For renowned horticulturalist and writer Allan Armitage, plants and gardens are much more than objects of research.
In his 40-year career — first in his native Canada and then in the United States — the veteran plantsman has encountered just about every kind of plant and garden imaginable.
But the thread that ties all of his exploration together, he has concluded, is this: Gardening is meant to be fun.
“Of course it can be a lot of work, too, but the main purpose it serves is to give pleasure, period,” he said. “Everything doesn’t have to be so serious and such a challenge all the time.”
Armitage’s declaration is great news for those gardeners who struggle getting their roses to bloom and lie awake at night thinking about strategies for keeping cat’s claw out of their flower beds.
He will share this perspective Monday night at the New Orleans Botanical Garden’s Pavilion of the Two Sisters.
The event begins at 5 p.m. with a cocktail reception and garden tours, followed by Armitage’s presentation at 6:15 p.m., then a book signing at 7 p.m. Tickets are $45 at (504) 483-9473, neworleanscitypark.com.
One of the books Armitage will sign is his recently released memoir, “It’s Not Just About the Hat,” a title that refers to the wide-brimmed canvas hat that makes him instantly identifiable in a crowd — and, he says, sometimes invisible without it.
Made by a company called Tilley, Armitage’s hat became an icon “like the Aflac duck and the GEICO gecko.”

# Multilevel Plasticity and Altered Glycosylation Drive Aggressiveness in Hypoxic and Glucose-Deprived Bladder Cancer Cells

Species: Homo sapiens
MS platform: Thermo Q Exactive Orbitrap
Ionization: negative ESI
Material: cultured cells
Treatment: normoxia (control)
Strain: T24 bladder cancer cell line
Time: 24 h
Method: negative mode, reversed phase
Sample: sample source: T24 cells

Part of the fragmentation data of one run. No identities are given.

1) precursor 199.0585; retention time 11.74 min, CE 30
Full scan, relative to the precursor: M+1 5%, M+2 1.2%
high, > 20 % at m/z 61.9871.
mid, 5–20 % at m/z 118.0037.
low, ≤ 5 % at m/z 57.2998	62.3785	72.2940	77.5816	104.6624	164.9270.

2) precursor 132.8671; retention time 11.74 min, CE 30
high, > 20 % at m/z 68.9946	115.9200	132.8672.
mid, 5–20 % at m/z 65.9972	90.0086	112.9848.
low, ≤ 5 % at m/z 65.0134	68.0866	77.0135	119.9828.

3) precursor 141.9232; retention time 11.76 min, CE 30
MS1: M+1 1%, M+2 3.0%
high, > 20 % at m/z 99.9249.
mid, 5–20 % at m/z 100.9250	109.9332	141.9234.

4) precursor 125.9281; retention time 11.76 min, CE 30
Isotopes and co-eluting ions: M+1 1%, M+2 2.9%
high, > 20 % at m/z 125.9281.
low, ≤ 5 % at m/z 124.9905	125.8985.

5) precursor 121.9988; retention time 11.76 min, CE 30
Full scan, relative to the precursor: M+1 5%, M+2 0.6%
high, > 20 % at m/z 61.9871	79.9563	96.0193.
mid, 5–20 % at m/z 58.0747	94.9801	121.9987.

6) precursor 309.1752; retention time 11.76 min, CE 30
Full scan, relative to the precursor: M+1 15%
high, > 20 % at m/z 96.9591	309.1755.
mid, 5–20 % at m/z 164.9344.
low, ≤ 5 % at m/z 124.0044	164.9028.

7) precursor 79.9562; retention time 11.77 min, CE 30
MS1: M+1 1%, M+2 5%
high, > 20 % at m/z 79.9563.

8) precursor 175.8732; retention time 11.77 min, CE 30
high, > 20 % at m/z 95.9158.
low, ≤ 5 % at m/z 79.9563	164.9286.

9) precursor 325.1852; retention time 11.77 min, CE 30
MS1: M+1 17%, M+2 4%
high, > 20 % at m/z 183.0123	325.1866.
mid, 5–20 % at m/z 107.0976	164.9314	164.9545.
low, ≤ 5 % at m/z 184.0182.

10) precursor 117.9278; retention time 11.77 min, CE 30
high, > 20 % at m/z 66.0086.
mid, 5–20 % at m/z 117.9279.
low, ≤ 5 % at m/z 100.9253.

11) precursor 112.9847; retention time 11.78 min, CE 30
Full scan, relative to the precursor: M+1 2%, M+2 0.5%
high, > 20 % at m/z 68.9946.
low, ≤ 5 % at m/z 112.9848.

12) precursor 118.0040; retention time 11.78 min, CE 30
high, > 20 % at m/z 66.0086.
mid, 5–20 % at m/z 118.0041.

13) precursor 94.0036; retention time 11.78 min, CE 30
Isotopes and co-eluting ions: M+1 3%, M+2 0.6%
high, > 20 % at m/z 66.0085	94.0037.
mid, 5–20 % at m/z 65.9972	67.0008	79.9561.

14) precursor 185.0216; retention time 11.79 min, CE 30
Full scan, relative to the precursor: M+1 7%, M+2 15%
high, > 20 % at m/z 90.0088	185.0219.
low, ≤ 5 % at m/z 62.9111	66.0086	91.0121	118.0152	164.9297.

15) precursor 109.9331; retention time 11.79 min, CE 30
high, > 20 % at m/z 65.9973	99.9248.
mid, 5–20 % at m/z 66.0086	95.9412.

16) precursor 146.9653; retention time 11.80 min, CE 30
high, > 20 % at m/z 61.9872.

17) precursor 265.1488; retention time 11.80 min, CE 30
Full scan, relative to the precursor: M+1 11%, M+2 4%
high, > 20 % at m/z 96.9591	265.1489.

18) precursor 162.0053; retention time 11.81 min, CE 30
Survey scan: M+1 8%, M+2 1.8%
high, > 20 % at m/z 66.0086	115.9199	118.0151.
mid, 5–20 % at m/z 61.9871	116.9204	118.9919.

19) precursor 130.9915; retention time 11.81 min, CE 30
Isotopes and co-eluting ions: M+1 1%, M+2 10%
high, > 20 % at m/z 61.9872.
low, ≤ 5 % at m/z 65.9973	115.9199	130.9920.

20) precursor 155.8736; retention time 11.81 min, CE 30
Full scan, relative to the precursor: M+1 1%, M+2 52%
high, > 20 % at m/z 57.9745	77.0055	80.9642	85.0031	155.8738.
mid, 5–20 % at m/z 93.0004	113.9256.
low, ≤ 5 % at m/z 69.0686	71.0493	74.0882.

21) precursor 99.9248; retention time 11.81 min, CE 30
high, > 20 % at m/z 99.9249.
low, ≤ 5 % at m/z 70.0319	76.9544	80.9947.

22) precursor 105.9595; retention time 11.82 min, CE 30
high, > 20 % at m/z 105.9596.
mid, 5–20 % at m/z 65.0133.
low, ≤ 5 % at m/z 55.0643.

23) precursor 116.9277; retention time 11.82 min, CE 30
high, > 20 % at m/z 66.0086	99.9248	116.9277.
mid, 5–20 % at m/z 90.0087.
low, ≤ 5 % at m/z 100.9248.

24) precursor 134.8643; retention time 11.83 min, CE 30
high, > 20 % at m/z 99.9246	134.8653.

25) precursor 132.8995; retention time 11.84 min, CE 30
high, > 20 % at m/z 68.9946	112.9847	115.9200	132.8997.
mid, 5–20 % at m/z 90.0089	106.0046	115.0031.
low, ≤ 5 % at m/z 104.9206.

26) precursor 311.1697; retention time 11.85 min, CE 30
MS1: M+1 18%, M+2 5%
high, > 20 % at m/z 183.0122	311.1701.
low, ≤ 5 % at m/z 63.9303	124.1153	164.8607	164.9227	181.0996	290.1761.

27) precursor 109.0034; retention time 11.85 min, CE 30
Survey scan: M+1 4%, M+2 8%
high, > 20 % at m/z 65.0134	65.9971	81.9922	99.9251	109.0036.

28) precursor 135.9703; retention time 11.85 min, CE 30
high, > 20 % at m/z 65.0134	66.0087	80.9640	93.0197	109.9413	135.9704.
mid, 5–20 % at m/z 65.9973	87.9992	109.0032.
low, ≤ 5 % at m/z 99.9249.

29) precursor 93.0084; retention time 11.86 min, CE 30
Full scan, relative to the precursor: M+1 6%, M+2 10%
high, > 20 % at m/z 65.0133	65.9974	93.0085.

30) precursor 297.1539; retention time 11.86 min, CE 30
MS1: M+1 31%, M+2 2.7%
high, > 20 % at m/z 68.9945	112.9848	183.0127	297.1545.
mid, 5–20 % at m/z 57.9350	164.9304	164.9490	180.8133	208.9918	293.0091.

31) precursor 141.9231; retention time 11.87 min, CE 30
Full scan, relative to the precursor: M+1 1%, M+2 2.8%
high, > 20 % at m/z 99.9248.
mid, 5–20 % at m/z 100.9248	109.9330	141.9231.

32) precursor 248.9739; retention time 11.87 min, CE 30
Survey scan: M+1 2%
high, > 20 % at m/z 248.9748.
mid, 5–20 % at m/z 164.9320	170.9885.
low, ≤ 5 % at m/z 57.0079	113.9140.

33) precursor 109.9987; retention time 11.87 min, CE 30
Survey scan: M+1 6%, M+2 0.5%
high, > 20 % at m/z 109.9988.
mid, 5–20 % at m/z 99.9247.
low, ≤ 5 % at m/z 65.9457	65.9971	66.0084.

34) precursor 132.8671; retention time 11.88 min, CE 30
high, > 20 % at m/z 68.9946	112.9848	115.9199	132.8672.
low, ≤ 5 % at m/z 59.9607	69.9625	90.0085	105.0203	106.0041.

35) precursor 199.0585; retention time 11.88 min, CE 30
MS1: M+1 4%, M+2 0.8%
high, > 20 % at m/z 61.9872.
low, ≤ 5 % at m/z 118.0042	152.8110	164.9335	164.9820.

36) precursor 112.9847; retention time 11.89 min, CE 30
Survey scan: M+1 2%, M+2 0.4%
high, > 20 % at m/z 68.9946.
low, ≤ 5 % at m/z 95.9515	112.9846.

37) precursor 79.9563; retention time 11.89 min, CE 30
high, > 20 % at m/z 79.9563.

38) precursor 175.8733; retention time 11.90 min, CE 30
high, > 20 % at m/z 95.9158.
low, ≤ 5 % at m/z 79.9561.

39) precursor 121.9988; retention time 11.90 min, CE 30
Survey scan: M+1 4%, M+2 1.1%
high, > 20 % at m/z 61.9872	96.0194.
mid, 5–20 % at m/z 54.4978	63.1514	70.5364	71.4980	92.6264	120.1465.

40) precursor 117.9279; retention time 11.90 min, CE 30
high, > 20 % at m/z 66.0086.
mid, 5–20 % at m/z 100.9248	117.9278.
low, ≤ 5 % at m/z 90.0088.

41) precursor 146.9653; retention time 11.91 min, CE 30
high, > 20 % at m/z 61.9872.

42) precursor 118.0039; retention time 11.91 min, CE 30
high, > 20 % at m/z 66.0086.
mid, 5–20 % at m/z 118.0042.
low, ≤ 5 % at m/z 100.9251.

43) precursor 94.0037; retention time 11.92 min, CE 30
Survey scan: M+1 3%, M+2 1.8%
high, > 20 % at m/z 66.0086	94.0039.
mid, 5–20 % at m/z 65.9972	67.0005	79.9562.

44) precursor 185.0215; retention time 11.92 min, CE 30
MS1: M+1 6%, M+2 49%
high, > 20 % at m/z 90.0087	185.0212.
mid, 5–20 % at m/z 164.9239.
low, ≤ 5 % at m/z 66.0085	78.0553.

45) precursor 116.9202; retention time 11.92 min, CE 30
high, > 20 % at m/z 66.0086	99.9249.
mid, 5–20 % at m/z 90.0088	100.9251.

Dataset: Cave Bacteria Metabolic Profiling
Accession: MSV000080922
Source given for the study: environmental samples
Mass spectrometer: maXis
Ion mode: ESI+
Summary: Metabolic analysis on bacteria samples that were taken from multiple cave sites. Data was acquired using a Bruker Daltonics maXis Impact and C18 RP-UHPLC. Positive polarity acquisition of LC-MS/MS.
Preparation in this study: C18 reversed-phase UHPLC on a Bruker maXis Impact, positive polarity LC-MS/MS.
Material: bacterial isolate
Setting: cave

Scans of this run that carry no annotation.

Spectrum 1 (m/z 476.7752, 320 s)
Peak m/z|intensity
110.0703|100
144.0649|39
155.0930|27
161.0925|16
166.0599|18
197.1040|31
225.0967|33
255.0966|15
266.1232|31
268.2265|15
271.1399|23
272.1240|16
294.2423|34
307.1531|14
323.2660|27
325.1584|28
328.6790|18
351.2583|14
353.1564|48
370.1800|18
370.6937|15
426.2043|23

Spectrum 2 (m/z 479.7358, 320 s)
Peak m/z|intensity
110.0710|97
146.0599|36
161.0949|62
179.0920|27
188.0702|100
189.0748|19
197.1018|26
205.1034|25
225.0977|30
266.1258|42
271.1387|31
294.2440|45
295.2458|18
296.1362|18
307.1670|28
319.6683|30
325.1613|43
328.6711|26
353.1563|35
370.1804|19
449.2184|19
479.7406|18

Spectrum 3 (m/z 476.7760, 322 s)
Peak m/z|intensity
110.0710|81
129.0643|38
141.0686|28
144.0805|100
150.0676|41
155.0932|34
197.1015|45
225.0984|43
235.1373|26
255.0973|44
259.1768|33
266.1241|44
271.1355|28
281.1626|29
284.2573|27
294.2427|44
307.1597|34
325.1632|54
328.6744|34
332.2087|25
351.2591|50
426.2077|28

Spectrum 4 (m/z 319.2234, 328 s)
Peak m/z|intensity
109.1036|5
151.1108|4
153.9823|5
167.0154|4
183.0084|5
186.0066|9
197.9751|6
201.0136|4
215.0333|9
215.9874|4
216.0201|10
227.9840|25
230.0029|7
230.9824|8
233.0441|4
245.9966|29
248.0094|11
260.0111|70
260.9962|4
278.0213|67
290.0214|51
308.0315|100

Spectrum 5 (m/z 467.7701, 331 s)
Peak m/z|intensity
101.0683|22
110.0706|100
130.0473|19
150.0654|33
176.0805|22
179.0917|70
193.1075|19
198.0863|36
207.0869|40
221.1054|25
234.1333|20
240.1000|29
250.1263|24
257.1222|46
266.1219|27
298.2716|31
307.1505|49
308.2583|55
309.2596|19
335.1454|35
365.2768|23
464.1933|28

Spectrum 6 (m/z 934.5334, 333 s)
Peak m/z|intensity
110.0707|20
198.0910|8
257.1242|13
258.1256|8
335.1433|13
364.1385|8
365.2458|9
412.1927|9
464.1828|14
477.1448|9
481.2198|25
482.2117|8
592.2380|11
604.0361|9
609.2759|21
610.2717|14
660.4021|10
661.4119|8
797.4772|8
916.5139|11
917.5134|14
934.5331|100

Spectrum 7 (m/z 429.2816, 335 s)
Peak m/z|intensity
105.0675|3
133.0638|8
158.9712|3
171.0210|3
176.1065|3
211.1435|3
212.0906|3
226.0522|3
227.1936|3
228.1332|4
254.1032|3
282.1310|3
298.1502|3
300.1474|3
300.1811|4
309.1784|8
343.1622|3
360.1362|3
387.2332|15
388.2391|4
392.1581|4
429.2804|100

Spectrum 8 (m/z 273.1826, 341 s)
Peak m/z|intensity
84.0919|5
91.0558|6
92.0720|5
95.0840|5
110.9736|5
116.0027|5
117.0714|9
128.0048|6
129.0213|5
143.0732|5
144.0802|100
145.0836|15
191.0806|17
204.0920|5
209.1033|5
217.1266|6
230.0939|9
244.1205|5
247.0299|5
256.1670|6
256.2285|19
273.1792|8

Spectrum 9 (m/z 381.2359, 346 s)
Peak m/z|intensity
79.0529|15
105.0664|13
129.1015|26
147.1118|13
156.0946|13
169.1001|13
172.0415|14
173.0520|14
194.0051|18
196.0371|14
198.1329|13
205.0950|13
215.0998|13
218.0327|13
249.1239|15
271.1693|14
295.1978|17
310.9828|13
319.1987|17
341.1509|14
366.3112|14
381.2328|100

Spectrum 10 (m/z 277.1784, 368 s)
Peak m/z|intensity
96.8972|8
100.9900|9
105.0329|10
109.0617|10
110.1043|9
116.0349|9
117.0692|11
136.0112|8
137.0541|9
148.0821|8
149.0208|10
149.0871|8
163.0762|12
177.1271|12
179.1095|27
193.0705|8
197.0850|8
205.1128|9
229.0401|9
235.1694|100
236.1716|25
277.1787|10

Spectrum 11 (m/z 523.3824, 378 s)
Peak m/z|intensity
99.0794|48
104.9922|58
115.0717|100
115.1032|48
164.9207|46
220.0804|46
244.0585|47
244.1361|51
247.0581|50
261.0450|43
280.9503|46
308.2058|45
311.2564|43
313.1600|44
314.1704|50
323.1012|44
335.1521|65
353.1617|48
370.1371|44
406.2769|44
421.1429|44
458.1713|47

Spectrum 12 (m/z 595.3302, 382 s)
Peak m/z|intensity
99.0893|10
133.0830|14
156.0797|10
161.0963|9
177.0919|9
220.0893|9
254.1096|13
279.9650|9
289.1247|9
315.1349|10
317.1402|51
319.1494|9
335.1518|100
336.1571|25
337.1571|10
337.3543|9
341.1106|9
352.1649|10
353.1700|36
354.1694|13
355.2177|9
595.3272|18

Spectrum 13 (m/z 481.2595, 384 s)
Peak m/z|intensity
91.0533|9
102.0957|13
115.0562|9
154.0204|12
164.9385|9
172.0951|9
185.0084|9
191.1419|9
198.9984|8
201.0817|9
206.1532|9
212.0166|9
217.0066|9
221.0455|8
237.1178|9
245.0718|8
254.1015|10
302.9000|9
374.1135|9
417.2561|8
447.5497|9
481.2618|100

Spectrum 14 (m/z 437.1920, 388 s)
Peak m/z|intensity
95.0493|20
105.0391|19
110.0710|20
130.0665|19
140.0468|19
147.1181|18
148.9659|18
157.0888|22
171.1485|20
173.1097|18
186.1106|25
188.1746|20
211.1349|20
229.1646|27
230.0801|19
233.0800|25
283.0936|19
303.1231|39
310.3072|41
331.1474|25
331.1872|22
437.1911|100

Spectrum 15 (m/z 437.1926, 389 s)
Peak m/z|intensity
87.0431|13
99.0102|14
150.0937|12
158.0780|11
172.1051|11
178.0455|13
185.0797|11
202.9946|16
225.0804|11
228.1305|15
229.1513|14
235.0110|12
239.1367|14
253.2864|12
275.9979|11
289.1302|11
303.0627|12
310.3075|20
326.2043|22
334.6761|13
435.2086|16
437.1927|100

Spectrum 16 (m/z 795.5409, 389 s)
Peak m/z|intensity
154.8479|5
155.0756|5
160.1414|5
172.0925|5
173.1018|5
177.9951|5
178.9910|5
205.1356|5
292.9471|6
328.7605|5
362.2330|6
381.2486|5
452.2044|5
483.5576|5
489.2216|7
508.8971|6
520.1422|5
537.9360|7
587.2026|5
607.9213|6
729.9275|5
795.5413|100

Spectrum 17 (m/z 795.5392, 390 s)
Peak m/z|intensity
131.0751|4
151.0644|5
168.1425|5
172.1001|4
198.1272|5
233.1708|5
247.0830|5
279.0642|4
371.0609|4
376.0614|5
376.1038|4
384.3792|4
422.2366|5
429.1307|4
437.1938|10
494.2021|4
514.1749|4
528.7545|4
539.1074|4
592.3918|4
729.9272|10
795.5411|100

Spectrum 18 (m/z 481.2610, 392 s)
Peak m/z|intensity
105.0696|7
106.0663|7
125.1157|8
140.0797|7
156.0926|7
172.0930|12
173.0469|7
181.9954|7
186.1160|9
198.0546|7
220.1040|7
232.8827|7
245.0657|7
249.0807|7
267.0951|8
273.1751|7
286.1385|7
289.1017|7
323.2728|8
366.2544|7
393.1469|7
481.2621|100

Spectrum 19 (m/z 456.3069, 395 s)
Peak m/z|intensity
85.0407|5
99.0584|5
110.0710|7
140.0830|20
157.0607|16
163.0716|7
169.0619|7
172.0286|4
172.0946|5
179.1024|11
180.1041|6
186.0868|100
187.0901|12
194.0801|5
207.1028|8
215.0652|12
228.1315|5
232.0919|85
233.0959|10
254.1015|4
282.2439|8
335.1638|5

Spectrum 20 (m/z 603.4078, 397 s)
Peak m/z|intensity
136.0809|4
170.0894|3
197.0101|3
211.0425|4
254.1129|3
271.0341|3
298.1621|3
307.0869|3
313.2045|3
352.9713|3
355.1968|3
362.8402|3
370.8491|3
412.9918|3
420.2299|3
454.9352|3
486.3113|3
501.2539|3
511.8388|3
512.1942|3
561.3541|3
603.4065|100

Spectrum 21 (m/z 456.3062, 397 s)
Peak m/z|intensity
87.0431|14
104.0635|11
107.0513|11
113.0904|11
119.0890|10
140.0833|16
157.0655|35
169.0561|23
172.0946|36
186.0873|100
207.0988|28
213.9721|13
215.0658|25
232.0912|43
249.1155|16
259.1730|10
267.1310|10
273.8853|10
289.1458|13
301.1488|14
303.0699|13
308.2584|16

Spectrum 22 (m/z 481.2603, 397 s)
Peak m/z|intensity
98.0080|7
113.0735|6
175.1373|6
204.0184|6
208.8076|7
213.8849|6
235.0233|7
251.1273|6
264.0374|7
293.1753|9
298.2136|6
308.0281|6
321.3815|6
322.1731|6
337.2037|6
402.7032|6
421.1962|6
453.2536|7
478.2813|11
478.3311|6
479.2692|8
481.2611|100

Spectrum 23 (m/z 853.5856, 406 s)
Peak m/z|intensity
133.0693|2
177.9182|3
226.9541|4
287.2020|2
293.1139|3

“My dermatologist told me that my life would be prolonged if I kept the sun off my face,” wrote Armitage. “I believe that wide-brimmed thing has added years to my life, and I have recommended it to many others.”
The memoir is a compendium of the sort of stories that Armitage plans to share with his audience at Monday night’s garden symposium: tales of his plant-collecting adventures with other horticulturalists, projects undertaken at UGA, and plants that he discovered or helped introduce to the market.
The most memorable is about his happenstance discovery of Verbena “Homestead Purple,” identified by the LSU AgCenter as a Louisiana Super Plant for its versatility, beauty and toughness.
Armitage and colleague Michael Dirr were en route to a conference in Atlanta when they spied a patch of brilliant purple flowers in front of a modest home on the side of the road.
Before asking for cuttings, the two inquired about the origin of the plants and if the owner of the house knew where they had come from.
“‘Nope, but they’ve been here for years,’” she told them. About five years later, Armitage returned to the site to thank the woman for the plant, only to find a strip mall and parking lot where the “homestead” had stood.
But Verbena Homestead Purple isn’t the only plant with an interesting story behind its name.
“Have you ever wondered where the name for St. John’s Wort came from or Toad Lily or Bachelor’s Buttons?” Armitage said. “Some of the explanations are factual, and some are folklore, but they all tell a story.” As Armitage says, there are many more tales than there is time to tell them all.
Now retired from UGA, Armitage makes it a point to keep up with the times.
He has condensed the contents of his many books into a handy Smartphone app that can be downloaded for $4.99. “Armitage’s Greatest Perennials and Annuals” “suggests the best variety for hundreds of plants and backs up … recommendations with years of personal experience, entertaining videos, and stunning photos,” according to a review by the Oak Street Garden Shop in Alabama.
In his own description of the app, Armitage expresses his personal perspective on gardening: “Gardening is not brain surgery, or rocket science — and if I have learned one thing, it is that gardening should never be taken seriously. So have fun. There are no rules.”